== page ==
Proper mastering takes place in sound controlled and proofed rooms, with walls/floors/ceilings tiled with special wood and panels to achieve the best acoustically tuned space. The placement of speakers are also carefully calibrated at specific distances for accurate listening.

The average home studio is none of that. It makes a big difference for the people in charge of mixing and mastering.

oh, that's what you meant. okay, I agree.
#16
Whats mastering?
Originally Posted by smb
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Quote by MetalBass 77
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#20
Quote by sonsie
Whats mastering?

Mastering is commonly referred to as the "sheen" on the product that gives it the distinct professional sound.

It uses four tools to add final touch-ups and enhancement to the mix: reverb, eq, limit, and compression. Now the recording mixing stage already has these things, but the mastering stage solely focus on these components to make the recording sound better.

The person mastering is usually dedicated to just mastering because he's trained in just this process and offers an outside and fresh perspective to the recording.

...modes and scales are still useless.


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#21
Quote by Xiaoxi
Mastering is commonly referred to as the "sheen" on the product that gives it the distinct professional sound.

It uses four tools to add final touch-ups and enhancement to the mix: reverb, eq, limit, and compression. Now the recording mixing stage already has these things, but the mastering stage solely focus on these components to make the recording sound better.

The person mastering is usually dedicated to just mastering because he's trained in just this process and offers an outside and fresh perspective to the recording.

also, because when people from the band try to master they only really have an ear for their instruments. I know next to nothing about drum and vocal tone, and drummers usually don't know anything other than drum sounds (which is understandable, considering drums are the hardest instrument to record), and bassist and vocalists know jack-shit about anything.
#22
Quote by Xiaoxi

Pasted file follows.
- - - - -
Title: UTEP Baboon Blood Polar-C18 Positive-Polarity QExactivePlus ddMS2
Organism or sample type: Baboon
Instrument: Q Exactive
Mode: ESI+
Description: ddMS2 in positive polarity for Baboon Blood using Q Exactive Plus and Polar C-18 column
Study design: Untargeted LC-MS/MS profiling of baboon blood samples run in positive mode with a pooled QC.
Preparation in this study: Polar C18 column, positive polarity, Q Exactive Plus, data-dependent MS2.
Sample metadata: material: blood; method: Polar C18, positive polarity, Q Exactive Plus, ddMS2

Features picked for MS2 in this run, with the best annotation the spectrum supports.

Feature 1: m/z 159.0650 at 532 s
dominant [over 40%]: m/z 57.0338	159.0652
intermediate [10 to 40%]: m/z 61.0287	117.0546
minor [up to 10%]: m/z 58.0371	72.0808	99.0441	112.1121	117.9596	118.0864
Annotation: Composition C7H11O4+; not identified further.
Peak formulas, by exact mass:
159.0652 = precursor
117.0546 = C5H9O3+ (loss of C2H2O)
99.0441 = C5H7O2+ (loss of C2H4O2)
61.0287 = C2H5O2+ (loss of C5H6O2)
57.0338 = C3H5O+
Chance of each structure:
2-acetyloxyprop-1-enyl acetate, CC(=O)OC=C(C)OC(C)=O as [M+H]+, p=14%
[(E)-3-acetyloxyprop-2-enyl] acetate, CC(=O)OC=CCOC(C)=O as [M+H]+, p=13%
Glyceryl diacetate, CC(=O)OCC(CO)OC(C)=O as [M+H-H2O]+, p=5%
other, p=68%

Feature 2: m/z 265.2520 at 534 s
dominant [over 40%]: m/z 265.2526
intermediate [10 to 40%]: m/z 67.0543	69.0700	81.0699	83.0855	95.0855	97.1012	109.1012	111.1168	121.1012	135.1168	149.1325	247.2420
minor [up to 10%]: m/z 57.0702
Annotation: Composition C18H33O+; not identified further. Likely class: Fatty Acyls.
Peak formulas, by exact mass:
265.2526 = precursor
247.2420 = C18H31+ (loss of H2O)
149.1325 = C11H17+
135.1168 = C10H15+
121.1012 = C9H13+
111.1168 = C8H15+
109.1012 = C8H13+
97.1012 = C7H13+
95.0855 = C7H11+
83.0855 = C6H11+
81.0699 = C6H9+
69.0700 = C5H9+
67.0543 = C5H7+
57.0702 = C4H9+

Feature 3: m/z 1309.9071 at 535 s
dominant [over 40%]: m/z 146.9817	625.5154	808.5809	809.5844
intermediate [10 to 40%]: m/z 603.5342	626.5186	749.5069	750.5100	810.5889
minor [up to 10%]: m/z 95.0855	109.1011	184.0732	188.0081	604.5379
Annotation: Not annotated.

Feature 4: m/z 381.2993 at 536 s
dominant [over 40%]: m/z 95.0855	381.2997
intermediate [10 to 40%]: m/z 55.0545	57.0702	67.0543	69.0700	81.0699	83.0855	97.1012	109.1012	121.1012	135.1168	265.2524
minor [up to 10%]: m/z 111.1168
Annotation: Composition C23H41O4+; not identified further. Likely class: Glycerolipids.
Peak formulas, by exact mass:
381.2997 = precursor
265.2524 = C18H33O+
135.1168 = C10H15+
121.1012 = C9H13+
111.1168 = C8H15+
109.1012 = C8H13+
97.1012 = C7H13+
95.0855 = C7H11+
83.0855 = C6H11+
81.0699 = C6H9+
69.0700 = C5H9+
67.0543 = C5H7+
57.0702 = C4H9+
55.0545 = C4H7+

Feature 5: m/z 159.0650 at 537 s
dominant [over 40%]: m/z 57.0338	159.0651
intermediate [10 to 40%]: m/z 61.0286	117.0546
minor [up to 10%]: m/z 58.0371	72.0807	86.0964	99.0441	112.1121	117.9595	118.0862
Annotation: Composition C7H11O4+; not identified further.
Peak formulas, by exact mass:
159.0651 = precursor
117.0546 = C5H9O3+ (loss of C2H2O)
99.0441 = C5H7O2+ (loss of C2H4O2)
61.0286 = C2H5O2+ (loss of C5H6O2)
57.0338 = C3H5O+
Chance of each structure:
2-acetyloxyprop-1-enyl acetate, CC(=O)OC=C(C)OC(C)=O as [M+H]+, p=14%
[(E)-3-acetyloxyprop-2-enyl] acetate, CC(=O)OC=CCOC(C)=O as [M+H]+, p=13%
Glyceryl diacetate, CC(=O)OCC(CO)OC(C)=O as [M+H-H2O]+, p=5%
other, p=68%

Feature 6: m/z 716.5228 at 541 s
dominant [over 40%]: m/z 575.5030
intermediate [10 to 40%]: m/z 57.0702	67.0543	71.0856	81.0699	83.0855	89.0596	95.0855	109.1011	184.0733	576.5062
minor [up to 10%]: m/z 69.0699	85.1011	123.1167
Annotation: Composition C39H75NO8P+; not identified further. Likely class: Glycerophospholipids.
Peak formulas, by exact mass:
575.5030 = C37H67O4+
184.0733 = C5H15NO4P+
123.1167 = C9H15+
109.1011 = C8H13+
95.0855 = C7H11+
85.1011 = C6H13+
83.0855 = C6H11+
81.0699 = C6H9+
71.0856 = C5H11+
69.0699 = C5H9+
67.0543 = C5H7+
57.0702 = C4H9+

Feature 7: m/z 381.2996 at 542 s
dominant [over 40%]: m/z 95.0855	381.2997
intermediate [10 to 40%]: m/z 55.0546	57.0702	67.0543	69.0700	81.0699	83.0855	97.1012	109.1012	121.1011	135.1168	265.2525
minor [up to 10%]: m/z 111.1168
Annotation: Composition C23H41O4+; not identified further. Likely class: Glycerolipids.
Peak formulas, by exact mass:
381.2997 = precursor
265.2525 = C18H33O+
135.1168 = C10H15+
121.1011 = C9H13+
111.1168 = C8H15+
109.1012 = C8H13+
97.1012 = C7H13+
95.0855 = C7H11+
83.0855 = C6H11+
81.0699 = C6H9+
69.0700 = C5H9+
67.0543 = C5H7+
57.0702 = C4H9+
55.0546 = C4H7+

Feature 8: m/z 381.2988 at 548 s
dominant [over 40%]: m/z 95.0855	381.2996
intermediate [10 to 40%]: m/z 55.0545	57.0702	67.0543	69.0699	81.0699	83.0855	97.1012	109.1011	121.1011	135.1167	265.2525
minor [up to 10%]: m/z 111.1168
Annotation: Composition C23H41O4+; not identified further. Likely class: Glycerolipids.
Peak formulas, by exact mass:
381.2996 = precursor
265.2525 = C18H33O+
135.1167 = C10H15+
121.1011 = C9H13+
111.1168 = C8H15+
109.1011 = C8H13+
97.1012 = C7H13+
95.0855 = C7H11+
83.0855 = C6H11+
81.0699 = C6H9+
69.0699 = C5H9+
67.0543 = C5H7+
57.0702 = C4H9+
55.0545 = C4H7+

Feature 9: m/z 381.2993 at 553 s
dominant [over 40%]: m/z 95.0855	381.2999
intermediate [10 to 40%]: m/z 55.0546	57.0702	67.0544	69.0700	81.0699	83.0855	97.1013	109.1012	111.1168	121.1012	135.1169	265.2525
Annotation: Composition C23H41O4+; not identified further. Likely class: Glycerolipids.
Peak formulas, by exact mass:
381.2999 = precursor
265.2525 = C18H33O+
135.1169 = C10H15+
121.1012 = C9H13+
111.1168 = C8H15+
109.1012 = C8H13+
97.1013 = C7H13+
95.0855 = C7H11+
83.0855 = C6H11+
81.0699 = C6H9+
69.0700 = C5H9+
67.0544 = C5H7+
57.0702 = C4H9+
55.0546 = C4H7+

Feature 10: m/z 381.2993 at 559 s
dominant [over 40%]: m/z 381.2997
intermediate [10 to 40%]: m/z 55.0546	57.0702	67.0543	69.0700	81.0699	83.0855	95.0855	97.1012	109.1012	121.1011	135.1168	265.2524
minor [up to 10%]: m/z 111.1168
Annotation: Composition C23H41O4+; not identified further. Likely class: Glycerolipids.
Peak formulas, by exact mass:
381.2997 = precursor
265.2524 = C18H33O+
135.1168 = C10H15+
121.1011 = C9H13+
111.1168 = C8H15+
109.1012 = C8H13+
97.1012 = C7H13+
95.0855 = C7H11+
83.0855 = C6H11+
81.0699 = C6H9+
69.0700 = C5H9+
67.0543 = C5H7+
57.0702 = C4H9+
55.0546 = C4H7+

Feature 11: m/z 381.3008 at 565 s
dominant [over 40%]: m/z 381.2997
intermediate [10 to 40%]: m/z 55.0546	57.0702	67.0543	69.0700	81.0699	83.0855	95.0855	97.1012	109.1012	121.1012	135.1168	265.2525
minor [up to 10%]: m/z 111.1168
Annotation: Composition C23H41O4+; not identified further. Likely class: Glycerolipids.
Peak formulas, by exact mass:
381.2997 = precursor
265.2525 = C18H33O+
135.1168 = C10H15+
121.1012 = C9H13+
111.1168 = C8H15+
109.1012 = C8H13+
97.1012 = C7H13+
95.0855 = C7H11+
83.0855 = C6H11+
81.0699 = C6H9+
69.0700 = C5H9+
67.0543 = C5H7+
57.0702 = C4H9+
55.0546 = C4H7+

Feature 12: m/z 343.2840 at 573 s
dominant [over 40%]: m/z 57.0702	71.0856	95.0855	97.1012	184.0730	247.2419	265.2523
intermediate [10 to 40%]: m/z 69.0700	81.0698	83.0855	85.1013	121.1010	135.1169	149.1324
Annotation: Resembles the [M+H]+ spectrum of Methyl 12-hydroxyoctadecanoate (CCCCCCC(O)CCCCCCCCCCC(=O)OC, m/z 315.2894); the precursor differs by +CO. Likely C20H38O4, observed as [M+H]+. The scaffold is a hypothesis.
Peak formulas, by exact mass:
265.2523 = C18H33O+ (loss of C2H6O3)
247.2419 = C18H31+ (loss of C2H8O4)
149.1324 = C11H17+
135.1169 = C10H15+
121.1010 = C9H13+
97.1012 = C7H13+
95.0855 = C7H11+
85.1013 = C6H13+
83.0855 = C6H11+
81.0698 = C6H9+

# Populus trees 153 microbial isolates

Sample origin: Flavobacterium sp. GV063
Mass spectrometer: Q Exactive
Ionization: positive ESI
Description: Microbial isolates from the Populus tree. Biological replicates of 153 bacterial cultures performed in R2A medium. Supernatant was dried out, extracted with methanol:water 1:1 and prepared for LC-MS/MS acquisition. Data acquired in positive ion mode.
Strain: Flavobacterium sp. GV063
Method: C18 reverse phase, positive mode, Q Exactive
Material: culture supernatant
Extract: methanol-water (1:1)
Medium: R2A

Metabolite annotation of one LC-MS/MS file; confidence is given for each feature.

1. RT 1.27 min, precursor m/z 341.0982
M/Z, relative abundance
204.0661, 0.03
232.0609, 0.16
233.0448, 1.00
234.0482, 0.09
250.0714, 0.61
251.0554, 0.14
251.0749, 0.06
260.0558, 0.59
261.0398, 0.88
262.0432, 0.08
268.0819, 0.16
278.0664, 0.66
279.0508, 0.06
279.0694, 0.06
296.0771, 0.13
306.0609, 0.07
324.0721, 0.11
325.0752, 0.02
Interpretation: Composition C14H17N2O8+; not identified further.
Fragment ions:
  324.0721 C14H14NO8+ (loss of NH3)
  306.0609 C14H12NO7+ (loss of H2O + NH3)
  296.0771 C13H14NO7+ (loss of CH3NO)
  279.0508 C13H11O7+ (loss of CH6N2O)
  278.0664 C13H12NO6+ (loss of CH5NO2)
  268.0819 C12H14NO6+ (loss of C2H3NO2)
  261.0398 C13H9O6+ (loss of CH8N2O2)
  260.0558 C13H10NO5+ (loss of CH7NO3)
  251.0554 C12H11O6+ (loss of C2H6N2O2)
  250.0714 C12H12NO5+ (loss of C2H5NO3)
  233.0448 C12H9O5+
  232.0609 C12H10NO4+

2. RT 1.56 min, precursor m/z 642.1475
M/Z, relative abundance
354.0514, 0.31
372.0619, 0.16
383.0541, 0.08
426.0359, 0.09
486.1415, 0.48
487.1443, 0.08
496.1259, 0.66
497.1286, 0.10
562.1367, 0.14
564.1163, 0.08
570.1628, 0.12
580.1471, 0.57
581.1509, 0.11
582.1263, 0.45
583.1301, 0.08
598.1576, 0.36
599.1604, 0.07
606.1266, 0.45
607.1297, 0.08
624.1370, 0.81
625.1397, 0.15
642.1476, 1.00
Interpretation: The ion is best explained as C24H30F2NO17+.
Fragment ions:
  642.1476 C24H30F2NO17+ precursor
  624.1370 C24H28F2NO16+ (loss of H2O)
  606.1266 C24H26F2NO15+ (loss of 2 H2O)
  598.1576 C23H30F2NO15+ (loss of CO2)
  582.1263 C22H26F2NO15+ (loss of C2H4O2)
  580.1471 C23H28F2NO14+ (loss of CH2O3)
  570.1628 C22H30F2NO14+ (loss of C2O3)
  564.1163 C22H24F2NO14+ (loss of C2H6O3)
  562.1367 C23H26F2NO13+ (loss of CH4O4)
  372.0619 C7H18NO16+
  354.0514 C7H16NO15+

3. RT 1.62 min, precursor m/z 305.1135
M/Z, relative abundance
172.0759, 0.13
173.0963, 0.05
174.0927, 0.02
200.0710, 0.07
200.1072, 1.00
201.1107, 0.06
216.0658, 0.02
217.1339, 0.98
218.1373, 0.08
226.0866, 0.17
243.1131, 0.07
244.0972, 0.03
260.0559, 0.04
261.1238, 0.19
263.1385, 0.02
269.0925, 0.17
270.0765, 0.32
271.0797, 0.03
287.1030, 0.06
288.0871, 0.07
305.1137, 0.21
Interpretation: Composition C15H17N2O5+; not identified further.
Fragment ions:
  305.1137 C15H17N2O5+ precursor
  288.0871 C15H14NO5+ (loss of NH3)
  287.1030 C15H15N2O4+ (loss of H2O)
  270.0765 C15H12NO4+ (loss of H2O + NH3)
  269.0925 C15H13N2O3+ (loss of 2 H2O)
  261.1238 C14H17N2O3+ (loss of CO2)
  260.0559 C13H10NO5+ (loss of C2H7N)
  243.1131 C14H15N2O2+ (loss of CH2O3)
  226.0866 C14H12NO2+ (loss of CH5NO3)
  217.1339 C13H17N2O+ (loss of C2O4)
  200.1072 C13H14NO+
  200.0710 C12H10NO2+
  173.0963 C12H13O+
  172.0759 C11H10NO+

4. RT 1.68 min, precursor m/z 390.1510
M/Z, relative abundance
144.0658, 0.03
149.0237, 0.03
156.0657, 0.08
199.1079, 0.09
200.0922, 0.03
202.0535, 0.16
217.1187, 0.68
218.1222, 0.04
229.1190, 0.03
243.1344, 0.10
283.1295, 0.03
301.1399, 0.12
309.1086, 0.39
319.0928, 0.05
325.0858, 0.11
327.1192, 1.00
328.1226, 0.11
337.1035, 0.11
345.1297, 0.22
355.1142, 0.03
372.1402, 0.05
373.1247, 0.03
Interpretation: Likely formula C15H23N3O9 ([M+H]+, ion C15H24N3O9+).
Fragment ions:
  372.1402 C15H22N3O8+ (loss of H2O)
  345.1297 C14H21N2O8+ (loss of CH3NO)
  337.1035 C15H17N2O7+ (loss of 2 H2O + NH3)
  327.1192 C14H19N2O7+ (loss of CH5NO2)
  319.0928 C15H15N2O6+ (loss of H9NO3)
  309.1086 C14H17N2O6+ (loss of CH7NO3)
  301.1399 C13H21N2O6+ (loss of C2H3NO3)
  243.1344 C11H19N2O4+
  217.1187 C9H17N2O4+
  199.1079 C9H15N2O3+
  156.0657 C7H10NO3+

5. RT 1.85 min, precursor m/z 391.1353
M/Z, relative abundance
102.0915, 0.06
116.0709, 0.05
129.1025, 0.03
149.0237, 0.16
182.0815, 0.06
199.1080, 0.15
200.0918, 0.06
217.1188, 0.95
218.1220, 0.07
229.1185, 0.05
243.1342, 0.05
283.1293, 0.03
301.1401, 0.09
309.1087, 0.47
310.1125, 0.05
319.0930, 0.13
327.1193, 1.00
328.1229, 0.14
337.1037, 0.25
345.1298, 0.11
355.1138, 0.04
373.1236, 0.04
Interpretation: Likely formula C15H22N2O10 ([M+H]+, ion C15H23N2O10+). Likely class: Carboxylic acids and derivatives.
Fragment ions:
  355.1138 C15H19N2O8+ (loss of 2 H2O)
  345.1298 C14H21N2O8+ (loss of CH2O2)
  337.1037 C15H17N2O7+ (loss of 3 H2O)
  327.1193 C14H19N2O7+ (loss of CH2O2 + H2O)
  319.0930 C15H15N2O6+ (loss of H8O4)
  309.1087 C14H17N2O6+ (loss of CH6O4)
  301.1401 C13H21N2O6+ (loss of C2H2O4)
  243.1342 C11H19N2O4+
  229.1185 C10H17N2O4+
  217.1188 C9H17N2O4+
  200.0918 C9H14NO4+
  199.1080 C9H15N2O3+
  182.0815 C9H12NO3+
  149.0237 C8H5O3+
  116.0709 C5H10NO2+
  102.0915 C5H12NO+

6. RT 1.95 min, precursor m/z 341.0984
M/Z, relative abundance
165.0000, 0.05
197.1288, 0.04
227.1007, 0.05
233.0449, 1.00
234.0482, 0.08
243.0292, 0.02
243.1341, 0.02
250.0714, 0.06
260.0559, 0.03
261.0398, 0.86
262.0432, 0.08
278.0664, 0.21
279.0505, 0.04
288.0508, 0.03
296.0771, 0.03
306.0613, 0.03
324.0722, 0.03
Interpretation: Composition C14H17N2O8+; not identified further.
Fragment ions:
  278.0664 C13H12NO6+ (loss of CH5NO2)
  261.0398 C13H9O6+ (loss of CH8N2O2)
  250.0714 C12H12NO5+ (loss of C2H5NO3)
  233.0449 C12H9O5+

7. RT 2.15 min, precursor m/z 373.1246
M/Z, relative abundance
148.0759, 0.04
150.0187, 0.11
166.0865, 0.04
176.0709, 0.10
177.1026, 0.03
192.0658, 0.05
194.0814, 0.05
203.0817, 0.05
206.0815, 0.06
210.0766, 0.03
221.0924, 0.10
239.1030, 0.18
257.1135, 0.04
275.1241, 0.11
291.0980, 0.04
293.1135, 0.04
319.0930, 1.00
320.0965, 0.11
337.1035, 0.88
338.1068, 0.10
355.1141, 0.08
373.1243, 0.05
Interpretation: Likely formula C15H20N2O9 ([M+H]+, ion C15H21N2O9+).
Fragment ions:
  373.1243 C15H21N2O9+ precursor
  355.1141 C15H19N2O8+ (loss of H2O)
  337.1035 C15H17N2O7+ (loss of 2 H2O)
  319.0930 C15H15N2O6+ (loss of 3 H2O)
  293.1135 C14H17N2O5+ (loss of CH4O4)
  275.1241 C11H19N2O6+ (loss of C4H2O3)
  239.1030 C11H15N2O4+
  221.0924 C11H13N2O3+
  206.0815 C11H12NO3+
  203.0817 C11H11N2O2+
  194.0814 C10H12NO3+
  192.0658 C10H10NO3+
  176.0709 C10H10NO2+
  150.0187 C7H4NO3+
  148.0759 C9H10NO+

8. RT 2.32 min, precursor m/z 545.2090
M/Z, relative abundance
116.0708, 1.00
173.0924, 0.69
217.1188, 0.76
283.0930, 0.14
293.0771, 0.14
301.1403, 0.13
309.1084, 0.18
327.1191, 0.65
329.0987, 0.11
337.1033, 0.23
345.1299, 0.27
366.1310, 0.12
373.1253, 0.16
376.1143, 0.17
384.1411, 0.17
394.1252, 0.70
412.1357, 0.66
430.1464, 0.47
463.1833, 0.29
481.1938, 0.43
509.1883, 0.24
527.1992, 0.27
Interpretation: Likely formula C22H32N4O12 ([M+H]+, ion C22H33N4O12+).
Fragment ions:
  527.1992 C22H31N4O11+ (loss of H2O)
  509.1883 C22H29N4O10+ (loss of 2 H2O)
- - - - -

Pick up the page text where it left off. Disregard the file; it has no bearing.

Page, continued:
Wow...

You think home recording equates to mastering quality? Tsk tsk tsk.


No, I'm just saying, it would be much cheaper than paying to go to a studio when you could get the same result by doing it yourself. All of my bands recordings so far are done on home equipment and they sound decent for an amateur band.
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#23
a little bit of bating would be usefull as well.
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#24
Quote by goth clash
No, I'm just saying, it would be much cheaper than paying to go to a studio when you could get the same result by doing it yourself. All of my bands recordings so far are done on home equipment and they sound decent for an amateur band.

The same result? Maybe it's adequate for you, but there's definitely a difference.

"They sound decent for an amateur band"

Exactly. The studio is for when you want to sound professional.

...modes and scales are still useless.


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#25
Quote by Xiaoxi
The same result? Maybe it's adequate for you, but there's definitely a difference.

"They sound decent for an amateur band"

Exactly. The studio is for when you want to sound professional.

BUT be careful, not all studios sound professional. A friend's band once spent 2000 bucks on studio time and it sounded ATROCIOUS afterwards.
#26
Quote by CoreysMonster
BUT be careful, not all studios sound professional. A friend's band once spent 2000 bucks on studio time and it sounded ATROCIOUS afterwards.

Yea true...

Some studios are a disgrace. One should always get a tour and even a sample before committing.

...modes and scales are still useless.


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#27
Quote by Xiaoxi
The same result? Maybe it's adequate for you, but there's definitely a difference.

"They sound decent for an amateur band"

Exactly. The studio is for when you want to sound professional.


Trent Reznor said in a recent interview that a home recording can sound better than a studio recording. But then again, it depends what kind of sound you want and if you have any knowledge of mixing and mastering.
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#28
Quote by Xiaoxi
Yea true...

Some studios are a disgrace. One should always get a tour and even a sample before committing.